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Instrument Flying Handbook
Human factors
Hazardous Attitudes and Antidotes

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Instrument Flying


Table of Contents

Chapter 1. Human Factors
Chapter 2. Aerodynamic Factors
Chapter 3. Flight Instruments
Chapter 4. Section I
Airplane Attitude Instrument
Using Analog Instrumentation
Chapter 4. Section II
Airplane Attitude Instrument
Using an Electronic Flight

Chapter 5. Section I
Airplane Basic
Flight Maneuvers
Using Analog Instrumentation
Chapter 5. Section II
Airplane Basic
Flight Maneuvers
Using an Electronic Flight

Chapter 6. Helicopter
Attitude Instrument Flying

Chapter 7. Navigation Systems
Chapter 8. The National
Airspace System

Chapter 9. The Air Traffic
Control System

Chapter 10. IFR Flight
Chapter 11. Emergency

The Five Antidotes hazardous Attitudes.
Figure 1-14. The Five Antidotes to hazardous Attitudes.

1. Anti—authority ("Don't tell me!"). This attitude is
found in pilots who do not like anyone telling them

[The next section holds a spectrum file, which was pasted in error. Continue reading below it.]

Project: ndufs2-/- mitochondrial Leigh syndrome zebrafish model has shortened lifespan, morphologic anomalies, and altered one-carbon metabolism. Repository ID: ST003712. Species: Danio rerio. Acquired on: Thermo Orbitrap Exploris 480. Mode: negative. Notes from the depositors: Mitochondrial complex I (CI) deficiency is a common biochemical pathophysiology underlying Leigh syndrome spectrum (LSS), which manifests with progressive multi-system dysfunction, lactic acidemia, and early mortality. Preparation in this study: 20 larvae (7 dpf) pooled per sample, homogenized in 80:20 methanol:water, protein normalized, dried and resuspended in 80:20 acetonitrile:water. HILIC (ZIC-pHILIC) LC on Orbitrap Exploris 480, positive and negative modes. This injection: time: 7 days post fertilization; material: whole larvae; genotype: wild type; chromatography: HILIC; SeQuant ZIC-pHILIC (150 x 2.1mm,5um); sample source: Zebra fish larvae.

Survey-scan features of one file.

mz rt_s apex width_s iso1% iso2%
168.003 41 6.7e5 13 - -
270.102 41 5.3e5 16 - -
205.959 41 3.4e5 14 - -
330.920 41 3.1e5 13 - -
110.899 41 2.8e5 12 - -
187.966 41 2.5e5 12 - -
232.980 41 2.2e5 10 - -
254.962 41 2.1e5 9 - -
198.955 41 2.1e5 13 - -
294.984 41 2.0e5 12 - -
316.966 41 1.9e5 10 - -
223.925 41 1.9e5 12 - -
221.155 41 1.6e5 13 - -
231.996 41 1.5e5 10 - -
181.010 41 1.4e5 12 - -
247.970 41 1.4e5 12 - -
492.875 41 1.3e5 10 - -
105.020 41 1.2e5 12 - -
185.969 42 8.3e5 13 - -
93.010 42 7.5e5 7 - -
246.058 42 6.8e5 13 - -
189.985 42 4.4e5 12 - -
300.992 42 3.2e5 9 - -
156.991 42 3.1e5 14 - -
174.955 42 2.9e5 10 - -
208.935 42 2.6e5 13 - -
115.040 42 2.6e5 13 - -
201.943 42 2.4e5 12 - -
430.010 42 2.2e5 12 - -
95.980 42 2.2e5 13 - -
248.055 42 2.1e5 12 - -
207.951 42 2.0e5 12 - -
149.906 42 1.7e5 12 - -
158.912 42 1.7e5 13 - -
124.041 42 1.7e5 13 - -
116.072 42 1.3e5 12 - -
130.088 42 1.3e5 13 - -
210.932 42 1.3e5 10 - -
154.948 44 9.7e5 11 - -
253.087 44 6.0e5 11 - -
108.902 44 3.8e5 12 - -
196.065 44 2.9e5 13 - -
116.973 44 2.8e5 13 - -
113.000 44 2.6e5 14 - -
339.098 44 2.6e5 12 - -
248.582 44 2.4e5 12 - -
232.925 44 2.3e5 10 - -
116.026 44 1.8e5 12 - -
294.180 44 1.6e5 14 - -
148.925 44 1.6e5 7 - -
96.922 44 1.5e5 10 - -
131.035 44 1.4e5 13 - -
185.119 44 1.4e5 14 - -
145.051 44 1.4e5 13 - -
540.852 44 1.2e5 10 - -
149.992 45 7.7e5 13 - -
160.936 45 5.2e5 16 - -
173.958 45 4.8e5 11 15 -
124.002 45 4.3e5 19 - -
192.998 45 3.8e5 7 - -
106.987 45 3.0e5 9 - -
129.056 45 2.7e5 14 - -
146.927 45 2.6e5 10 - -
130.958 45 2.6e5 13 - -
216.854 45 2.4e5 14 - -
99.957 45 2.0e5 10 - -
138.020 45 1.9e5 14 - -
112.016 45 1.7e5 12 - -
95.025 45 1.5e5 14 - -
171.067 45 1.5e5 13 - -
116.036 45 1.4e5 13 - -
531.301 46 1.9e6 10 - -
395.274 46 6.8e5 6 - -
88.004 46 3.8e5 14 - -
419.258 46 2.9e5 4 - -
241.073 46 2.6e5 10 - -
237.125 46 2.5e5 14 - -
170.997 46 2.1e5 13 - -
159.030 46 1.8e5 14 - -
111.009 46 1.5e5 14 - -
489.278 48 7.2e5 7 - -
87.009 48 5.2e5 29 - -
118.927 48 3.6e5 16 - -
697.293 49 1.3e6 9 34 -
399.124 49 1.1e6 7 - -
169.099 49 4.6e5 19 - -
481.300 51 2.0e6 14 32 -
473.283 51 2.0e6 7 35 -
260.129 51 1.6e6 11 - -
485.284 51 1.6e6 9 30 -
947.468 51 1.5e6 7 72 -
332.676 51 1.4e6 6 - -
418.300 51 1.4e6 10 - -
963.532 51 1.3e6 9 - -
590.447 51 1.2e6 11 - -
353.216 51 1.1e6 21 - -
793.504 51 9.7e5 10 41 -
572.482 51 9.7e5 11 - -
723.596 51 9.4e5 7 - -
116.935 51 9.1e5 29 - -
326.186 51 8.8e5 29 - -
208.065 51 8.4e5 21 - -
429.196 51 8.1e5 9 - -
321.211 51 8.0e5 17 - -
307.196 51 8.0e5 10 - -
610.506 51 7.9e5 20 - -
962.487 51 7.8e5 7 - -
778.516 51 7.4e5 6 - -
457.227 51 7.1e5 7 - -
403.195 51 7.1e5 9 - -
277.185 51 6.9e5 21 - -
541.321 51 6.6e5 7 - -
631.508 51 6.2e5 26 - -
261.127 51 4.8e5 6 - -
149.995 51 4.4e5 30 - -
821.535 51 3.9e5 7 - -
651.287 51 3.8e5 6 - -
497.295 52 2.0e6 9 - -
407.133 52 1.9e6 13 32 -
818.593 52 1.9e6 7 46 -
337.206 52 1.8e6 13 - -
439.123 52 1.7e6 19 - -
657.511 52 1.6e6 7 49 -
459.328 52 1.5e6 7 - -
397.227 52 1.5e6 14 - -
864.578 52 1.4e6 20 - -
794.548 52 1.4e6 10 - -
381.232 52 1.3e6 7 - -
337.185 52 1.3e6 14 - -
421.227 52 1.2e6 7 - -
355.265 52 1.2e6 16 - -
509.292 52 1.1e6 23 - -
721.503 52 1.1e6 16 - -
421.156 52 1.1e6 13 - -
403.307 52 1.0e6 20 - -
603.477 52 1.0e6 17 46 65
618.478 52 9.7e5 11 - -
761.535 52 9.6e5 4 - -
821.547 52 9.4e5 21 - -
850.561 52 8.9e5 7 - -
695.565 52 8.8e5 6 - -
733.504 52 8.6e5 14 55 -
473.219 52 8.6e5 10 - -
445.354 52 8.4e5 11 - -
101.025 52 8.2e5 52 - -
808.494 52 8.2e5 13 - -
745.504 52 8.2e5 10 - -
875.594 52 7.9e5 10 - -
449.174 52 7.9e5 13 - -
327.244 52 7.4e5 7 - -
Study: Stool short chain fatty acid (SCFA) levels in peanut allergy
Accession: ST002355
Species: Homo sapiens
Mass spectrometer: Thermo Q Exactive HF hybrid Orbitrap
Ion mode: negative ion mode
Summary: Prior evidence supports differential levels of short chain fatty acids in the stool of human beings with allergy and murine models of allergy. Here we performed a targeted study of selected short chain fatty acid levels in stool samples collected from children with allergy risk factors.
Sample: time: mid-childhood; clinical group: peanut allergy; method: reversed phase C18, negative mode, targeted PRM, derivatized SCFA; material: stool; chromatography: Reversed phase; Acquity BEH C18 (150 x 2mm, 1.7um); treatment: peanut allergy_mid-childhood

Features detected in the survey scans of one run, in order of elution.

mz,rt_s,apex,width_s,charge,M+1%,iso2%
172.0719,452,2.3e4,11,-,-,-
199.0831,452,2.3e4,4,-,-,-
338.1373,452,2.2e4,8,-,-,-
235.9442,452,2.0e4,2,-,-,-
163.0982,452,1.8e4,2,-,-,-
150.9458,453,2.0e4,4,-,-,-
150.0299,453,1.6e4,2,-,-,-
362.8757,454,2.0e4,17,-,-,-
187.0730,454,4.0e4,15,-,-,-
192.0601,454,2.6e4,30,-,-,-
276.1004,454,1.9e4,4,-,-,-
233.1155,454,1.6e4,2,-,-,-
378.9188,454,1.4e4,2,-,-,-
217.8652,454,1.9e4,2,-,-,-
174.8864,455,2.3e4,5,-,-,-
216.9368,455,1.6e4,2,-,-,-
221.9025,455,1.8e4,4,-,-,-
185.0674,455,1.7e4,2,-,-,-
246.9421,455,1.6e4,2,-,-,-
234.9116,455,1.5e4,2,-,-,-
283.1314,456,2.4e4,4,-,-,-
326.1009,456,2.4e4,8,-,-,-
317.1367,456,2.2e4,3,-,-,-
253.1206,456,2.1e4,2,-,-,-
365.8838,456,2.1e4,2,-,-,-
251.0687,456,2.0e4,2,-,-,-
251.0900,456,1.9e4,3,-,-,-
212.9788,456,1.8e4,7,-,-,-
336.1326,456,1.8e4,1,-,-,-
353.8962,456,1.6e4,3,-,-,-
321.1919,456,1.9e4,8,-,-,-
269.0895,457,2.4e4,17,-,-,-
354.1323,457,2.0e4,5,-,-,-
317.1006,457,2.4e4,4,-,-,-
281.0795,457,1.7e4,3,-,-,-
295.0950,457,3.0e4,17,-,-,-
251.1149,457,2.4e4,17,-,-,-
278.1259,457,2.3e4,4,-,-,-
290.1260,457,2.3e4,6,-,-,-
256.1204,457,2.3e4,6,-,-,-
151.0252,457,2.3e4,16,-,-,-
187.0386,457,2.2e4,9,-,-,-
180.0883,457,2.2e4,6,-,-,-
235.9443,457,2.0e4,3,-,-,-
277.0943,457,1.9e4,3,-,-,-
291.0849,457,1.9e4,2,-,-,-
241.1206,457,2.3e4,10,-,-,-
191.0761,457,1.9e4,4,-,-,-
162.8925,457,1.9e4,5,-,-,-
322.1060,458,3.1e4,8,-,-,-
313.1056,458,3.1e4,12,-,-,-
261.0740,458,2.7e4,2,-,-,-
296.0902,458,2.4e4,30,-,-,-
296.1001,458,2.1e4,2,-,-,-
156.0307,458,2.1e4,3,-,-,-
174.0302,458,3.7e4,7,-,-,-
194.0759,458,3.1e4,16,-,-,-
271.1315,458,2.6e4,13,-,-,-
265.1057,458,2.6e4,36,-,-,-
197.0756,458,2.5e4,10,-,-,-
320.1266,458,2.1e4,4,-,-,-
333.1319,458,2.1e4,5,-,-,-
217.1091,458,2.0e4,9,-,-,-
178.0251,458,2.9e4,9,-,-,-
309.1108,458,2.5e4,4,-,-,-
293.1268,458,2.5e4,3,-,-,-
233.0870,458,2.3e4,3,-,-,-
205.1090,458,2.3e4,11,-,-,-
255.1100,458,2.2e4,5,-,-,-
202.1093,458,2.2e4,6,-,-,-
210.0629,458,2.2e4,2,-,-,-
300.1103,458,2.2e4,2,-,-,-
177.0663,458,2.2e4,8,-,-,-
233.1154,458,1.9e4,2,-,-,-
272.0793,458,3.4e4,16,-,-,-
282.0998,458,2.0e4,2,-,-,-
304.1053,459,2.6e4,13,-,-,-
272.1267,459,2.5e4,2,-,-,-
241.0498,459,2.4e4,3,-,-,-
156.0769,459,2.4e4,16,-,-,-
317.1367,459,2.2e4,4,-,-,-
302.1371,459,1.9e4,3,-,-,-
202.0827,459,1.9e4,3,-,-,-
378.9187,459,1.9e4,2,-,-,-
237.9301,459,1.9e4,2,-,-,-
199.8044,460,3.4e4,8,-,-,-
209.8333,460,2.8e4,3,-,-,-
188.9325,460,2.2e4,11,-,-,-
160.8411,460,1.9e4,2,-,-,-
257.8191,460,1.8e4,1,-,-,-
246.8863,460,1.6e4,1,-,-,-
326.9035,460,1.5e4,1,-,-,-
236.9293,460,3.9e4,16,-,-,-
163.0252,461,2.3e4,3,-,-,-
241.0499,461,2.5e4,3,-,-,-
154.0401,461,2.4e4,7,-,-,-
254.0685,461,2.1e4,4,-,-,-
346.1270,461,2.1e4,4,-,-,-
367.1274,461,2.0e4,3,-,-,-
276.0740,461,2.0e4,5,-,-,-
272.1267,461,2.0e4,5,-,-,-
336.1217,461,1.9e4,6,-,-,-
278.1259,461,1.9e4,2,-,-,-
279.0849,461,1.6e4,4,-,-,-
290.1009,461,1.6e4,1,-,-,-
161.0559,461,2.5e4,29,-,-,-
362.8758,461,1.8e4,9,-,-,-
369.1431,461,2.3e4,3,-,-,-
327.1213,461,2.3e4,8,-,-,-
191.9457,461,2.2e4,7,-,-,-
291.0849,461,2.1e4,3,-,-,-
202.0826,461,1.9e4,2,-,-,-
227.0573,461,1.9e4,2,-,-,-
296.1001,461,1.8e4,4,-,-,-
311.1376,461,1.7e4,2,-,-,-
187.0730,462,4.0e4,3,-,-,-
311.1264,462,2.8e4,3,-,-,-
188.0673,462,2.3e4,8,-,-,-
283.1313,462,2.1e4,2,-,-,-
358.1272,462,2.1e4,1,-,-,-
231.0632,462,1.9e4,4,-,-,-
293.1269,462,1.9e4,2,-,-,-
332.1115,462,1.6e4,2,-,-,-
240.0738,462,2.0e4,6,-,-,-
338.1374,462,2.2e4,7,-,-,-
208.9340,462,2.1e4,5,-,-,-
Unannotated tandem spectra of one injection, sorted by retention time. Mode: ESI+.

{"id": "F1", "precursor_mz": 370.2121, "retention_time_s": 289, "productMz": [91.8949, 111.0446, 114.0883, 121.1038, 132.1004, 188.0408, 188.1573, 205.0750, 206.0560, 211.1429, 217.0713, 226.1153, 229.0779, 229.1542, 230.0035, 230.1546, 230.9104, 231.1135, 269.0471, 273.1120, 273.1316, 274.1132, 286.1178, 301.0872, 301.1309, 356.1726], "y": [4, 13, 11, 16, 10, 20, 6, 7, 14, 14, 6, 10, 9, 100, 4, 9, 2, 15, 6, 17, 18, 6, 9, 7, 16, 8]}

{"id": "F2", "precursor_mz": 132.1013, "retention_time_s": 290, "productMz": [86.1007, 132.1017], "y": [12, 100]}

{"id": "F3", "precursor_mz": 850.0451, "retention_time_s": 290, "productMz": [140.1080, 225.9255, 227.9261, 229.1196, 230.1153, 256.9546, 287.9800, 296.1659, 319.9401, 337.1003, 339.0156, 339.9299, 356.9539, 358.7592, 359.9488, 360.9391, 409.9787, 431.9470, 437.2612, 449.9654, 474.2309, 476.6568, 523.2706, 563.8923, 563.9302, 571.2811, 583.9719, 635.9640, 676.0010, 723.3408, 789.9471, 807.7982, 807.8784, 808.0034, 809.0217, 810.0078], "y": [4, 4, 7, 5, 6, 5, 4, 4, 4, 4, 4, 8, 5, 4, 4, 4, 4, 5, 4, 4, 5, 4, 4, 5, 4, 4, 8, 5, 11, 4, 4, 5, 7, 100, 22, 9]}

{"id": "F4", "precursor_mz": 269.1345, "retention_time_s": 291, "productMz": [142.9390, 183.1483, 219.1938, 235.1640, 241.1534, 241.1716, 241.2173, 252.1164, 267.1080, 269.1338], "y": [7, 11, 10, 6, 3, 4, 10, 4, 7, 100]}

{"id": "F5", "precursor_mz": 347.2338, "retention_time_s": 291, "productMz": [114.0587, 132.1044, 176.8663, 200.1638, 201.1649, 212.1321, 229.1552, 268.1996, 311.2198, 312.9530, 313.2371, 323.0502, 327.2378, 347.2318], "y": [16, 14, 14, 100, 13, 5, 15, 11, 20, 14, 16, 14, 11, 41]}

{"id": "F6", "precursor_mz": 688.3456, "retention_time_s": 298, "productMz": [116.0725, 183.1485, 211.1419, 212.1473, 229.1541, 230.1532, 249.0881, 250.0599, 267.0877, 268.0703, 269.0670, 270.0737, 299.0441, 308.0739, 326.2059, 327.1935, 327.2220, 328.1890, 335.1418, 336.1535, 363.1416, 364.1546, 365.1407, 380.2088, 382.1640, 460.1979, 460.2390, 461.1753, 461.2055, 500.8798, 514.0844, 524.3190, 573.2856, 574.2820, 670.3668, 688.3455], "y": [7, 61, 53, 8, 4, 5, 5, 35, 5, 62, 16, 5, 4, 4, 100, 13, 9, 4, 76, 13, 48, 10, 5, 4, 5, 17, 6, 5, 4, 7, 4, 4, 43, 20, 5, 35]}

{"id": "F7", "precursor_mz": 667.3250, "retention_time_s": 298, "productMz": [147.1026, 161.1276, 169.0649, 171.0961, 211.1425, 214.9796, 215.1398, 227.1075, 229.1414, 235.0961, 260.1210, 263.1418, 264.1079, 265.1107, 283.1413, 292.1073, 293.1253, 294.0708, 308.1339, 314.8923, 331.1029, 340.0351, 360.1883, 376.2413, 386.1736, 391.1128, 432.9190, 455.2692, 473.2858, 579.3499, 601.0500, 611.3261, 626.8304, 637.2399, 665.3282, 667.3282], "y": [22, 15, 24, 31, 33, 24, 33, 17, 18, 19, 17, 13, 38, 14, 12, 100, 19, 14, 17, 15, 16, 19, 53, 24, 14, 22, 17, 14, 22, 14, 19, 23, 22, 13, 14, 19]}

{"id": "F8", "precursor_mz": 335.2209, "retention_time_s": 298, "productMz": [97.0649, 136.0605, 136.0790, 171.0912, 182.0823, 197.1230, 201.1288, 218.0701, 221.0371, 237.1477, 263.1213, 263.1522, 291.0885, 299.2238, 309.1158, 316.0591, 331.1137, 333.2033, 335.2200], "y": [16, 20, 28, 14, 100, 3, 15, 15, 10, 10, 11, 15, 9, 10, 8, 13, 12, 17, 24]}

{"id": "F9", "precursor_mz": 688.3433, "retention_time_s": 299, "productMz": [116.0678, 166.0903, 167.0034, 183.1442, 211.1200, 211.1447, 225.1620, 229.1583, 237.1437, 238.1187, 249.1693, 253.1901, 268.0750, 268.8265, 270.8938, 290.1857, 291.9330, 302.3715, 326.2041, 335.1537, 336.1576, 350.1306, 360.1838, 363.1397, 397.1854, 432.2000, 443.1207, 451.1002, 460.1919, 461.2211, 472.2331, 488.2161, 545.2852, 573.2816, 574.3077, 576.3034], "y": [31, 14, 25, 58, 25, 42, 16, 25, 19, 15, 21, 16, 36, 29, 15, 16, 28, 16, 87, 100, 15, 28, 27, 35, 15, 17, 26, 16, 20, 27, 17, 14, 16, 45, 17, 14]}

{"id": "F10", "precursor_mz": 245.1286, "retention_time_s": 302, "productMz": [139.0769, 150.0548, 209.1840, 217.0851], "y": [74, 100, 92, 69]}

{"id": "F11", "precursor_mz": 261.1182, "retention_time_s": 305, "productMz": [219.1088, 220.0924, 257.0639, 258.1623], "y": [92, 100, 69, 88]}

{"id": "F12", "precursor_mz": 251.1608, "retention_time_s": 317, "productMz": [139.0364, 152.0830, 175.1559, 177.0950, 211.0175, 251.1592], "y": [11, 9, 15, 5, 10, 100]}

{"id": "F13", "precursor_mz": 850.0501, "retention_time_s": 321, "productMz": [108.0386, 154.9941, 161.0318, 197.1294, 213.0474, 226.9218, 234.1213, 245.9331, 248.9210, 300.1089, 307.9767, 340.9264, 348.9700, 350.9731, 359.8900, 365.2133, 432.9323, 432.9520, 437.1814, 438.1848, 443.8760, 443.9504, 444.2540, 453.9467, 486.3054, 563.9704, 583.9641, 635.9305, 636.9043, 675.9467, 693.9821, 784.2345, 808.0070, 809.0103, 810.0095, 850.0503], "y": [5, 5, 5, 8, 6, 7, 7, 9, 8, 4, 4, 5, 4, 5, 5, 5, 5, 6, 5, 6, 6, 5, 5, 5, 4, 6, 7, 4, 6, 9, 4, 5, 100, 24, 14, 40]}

what to do. They may be resentful of having someone
tell them what to do or may regard rules, regulations,
and procedures as silly or unnecessary. However, there
is always the prerogative to question authority if it is
perceived to be in error.

2. lnipulsivity ("Do something quickly!"). This attitude
is found in pilots who frequently feel the need to do
something-anything--immediately. They do not
stop to think about what they are about to do, they do
not select the best course of action, and they do the
first thing that comes to mind.

3. Invulnerability ("It won't happen to me"). Many
pilots feel that accidents happen to others, but never
to them. They know accidents can happen, and they
know that anyone can be affected. They never really
feel or believe that they will be personally involved.
Pilots who think this way are more likely to take
chances and increase risk.

4. Macho ("I can do it!"). Pilots who are always trying to
prove that they are better than anyone else are thinking,
"I can do it—I'll show them." Pilots with this type of
attitude will try to prove themselves by taking risks in
order to impress others. This pattern is characteristic
in both men and women.

5. Resignation ("What's the use?"). These pilots do not
see themselves as being able to make a great deal of
difference in what happens to them. When things go
well, these pilots are apt to think it is due to good luck.
When things go badly, they 'nay feel that someone is
out to get them, or attribute it to had luck. The pilot
will leave the action to others, for better or worse.
Sometimes, they will even go along with unreasonable
requests just to be a "nice guy."